What does it mean to “fail” a lie detector, or polygraph, test? The implications of such a scenario are often misunderstood. Unlike a school examination, a polygraph doesn’t measure knowledge or intelligence but rather physiological responses that may indicate deception. If you’re telling the truth, passing a lie detector test should be straightforward.
The Role of the Autonomic Nervous System (ANS)
Lie detector technology operates by monitoring changes in the body, specifically within the Autonomic Nervous System (ANS). The ANS regulates bodily functions such as respiration, heart rate, blood pressure, and perspiration – functions that continue whether you’re consciously aware of them or not.
During a polygraph examination, the ANS’s defensive responses to specific questions or statements can indicate dishonesty. If the polygraph examiner concludes that there’s a pattern of deceptive responses to several questions, it is interpreted as a “fail”.
The “Deception Indicated” Verdict
A “deception indicated” verdict from a lie detector test doesn’t always mean that an individual has lied outright. However, extensive research and test results suggest that 90 to 95 percent of individuals who show such a response have either lied or withheld pertinent information, a phenomenon known as guilty knowledge.
Lie detector tests are employed in the United Kingdom for various purposes, including:
– Screening potential candidates in recruitment processes
– Assisting individuals falsely accused of an act
– Helping authorities verify the credibility of witnesses or suspects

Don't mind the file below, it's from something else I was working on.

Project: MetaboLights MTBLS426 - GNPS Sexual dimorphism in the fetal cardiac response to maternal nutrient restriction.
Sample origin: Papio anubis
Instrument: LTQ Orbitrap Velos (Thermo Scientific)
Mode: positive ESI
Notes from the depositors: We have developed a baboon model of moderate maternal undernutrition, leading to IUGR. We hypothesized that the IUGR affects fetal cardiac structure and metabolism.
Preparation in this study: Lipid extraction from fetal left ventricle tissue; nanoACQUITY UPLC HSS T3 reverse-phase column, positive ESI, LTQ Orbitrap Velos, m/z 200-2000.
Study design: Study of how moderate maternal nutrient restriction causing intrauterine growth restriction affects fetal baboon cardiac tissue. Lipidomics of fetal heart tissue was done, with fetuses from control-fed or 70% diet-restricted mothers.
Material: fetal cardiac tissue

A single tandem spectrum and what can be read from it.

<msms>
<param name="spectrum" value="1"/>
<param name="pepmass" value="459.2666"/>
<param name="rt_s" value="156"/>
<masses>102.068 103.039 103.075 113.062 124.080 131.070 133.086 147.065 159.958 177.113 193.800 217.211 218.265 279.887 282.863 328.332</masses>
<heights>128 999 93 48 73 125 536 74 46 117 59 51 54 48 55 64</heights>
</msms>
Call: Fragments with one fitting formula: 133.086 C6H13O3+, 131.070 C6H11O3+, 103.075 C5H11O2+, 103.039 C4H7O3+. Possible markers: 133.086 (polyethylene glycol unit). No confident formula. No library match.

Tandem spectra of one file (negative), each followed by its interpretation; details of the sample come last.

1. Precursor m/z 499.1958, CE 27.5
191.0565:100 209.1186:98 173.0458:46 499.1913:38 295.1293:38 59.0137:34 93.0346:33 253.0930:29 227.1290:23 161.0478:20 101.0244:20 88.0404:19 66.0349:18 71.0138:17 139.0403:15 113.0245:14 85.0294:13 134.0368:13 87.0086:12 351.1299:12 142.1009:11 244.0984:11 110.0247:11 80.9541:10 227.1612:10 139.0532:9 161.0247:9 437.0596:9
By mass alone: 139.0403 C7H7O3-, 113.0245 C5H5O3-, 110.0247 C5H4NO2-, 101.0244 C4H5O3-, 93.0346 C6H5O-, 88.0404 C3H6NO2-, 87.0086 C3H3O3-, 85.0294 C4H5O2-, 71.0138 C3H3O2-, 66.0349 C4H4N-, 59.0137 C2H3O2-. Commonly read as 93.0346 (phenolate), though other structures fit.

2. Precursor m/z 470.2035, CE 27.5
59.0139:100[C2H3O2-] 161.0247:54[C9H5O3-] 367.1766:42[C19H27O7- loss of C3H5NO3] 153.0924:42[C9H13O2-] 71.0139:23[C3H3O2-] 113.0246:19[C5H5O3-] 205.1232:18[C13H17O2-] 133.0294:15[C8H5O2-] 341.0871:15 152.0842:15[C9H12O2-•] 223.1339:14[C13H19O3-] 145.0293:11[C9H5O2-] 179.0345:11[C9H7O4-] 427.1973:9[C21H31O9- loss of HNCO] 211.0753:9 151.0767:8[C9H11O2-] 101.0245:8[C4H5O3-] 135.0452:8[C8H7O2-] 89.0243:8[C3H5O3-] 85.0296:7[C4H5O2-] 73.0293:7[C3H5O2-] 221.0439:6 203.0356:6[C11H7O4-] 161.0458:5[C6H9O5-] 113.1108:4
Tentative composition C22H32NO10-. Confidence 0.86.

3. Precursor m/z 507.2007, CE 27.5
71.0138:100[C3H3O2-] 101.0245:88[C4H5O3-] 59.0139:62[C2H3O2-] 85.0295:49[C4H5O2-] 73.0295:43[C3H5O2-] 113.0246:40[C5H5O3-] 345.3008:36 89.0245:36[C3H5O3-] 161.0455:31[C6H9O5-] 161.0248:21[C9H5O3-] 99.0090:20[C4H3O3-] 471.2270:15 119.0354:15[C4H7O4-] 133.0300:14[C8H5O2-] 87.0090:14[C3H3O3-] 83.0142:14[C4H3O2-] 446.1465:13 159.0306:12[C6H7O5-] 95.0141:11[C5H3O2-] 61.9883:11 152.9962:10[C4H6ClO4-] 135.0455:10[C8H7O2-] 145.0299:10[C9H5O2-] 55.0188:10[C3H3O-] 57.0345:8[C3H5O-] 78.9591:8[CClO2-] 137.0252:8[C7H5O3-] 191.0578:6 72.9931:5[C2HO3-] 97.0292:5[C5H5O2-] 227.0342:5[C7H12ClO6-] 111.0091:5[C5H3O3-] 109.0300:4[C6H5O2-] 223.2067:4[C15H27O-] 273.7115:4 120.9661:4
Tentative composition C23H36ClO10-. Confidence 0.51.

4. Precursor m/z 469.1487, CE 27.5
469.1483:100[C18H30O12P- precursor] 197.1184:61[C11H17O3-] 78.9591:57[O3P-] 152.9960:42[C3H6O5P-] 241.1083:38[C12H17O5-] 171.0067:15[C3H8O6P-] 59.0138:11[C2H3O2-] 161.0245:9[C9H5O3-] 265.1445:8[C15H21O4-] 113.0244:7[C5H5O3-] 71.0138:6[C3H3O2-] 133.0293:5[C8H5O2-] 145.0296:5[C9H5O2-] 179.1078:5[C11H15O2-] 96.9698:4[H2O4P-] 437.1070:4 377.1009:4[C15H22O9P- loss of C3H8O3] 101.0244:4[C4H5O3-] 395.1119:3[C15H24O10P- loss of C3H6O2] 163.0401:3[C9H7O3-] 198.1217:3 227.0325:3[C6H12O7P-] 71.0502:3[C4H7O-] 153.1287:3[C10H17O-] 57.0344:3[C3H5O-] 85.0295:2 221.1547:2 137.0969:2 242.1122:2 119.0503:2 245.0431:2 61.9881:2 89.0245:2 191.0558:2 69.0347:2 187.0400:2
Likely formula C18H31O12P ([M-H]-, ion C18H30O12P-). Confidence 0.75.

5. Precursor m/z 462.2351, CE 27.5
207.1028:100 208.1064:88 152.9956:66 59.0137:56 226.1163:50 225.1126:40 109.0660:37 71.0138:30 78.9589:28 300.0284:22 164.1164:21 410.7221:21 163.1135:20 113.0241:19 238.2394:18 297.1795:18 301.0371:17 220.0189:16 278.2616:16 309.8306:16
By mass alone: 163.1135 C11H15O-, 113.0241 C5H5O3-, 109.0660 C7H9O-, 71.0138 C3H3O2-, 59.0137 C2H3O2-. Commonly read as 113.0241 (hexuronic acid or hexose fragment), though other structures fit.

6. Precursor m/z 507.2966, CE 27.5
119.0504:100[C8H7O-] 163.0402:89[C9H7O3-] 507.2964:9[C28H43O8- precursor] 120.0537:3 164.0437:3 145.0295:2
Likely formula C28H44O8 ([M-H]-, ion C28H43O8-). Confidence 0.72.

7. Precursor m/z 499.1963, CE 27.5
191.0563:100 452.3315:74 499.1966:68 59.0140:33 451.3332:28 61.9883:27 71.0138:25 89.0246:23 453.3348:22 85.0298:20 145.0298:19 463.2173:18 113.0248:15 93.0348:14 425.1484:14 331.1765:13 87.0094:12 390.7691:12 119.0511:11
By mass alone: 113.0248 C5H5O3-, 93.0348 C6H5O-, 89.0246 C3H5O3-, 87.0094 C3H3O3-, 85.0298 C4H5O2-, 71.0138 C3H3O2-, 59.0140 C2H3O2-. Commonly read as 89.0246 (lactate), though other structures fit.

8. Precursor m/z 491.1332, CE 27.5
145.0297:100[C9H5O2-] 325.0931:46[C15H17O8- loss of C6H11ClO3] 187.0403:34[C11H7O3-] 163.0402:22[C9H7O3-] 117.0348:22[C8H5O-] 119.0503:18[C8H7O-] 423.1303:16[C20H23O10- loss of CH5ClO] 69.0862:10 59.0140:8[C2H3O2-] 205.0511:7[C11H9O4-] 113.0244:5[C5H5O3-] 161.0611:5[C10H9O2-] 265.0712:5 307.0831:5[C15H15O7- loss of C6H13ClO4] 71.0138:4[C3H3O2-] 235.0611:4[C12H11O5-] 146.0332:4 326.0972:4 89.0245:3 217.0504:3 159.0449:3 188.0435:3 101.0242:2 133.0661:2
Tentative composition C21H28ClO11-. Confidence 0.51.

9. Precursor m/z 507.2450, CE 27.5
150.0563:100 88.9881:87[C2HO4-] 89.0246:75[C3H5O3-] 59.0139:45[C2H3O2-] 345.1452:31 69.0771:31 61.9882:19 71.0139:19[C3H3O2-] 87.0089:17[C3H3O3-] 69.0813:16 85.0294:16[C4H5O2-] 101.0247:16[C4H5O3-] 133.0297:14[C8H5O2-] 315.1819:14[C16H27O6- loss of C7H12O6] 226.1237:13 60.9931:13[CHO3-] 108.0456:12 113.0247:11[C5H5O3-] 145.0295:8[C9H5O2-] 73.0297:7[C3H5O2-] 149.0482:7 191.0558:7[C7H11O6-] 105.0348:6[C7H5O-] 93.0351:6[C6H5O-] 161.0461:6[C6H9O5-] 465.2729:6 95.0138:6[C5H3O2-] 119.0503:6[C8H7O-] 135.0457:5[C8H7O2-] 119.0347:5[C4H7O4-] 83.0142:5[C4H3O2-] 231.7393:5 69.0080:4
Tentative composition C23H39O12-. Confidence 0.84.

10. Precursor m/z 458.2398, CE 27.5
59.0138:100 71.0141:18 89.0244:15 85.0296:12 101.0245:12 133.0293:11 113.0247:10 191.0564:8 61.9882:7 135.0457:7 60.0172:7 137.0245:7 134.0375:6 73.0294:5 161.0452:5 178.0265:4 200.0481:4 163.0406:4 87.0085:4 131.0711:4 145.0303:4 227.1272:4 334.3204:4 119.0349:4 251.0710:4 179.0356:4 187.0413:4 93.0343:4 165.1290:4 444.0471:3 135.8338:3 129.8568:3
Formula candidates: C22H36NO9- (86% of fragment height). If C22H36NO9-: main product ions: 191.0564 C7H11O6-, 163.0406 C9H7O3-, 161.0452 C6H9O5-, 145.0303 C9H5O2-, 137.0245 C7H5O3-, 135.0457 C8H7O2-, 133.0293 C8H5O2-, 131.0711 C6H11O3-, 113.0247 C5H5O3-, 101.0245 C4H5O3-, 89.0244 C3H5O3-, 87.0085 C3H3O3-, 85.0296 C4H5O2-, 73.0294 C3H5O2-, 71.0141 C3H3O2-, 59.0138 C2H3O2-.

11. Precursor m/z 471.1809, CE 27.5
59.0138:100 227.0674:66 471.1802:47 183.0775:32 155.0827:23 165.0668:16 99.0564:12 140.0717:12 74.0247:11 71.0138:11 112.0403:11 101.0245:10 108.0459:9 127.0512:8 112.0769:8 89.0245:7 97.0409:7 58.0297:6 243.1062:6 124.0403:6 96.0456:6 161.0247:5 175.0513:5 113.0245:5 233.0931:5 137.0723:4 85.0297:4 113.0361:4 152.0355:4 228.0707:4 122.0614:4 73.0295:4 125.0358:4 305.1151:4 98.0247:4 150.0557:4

– Monitoring criminal offenders on parole
– Verifying fidelity in relationships
– Investigating suspected fraud or theft within businesses
Failing a lie detector test due to withheld information can often mean that the subject has concealed something significant relating to the questions asked. Withholding information, especially if it might incriminate the individual, often leads the examiner to view the subject as a potential suspect. If law enforcement is involved and you “fail” a lie detector test due to withheld information, it is likely to prompt more thorough investigations.
The Next Steps After “Failing” a Lie Detector Test
The outcomes of a lie detector test are not always conclusive or legally binding. In fact, their use is controversial due to questions about their accuracy, and their results are not admissible as evidence in many jurisdictions.
However, if you “fail” a lie detector test, you should consider the potential reasons why. If it’s because you withheld information, it’s worth contemplating the reasons behind it. It’s always advisable to be completely transparent during a polygraph test to avoid misinterpretation of the results.
Remember, the aim of the test is to facilitate truth-telling. If you believe you’ve been misunderstood, it’s essential to voice your concerns to the examiner or consider a retest with a different examiner. A thorough explanation of your responses may assist in clearing up any misunderstandings, emphasizing the importance of open communication throughout the process.
In conclusion, a “fail” in a lie detector test does not necessarily equate to guilt, but it may indicate that further discussion or investigation is required. It’s crucial to approach these tests with honesty and clarity, keeping in mind the role of the ANS and the nature of the examination itself.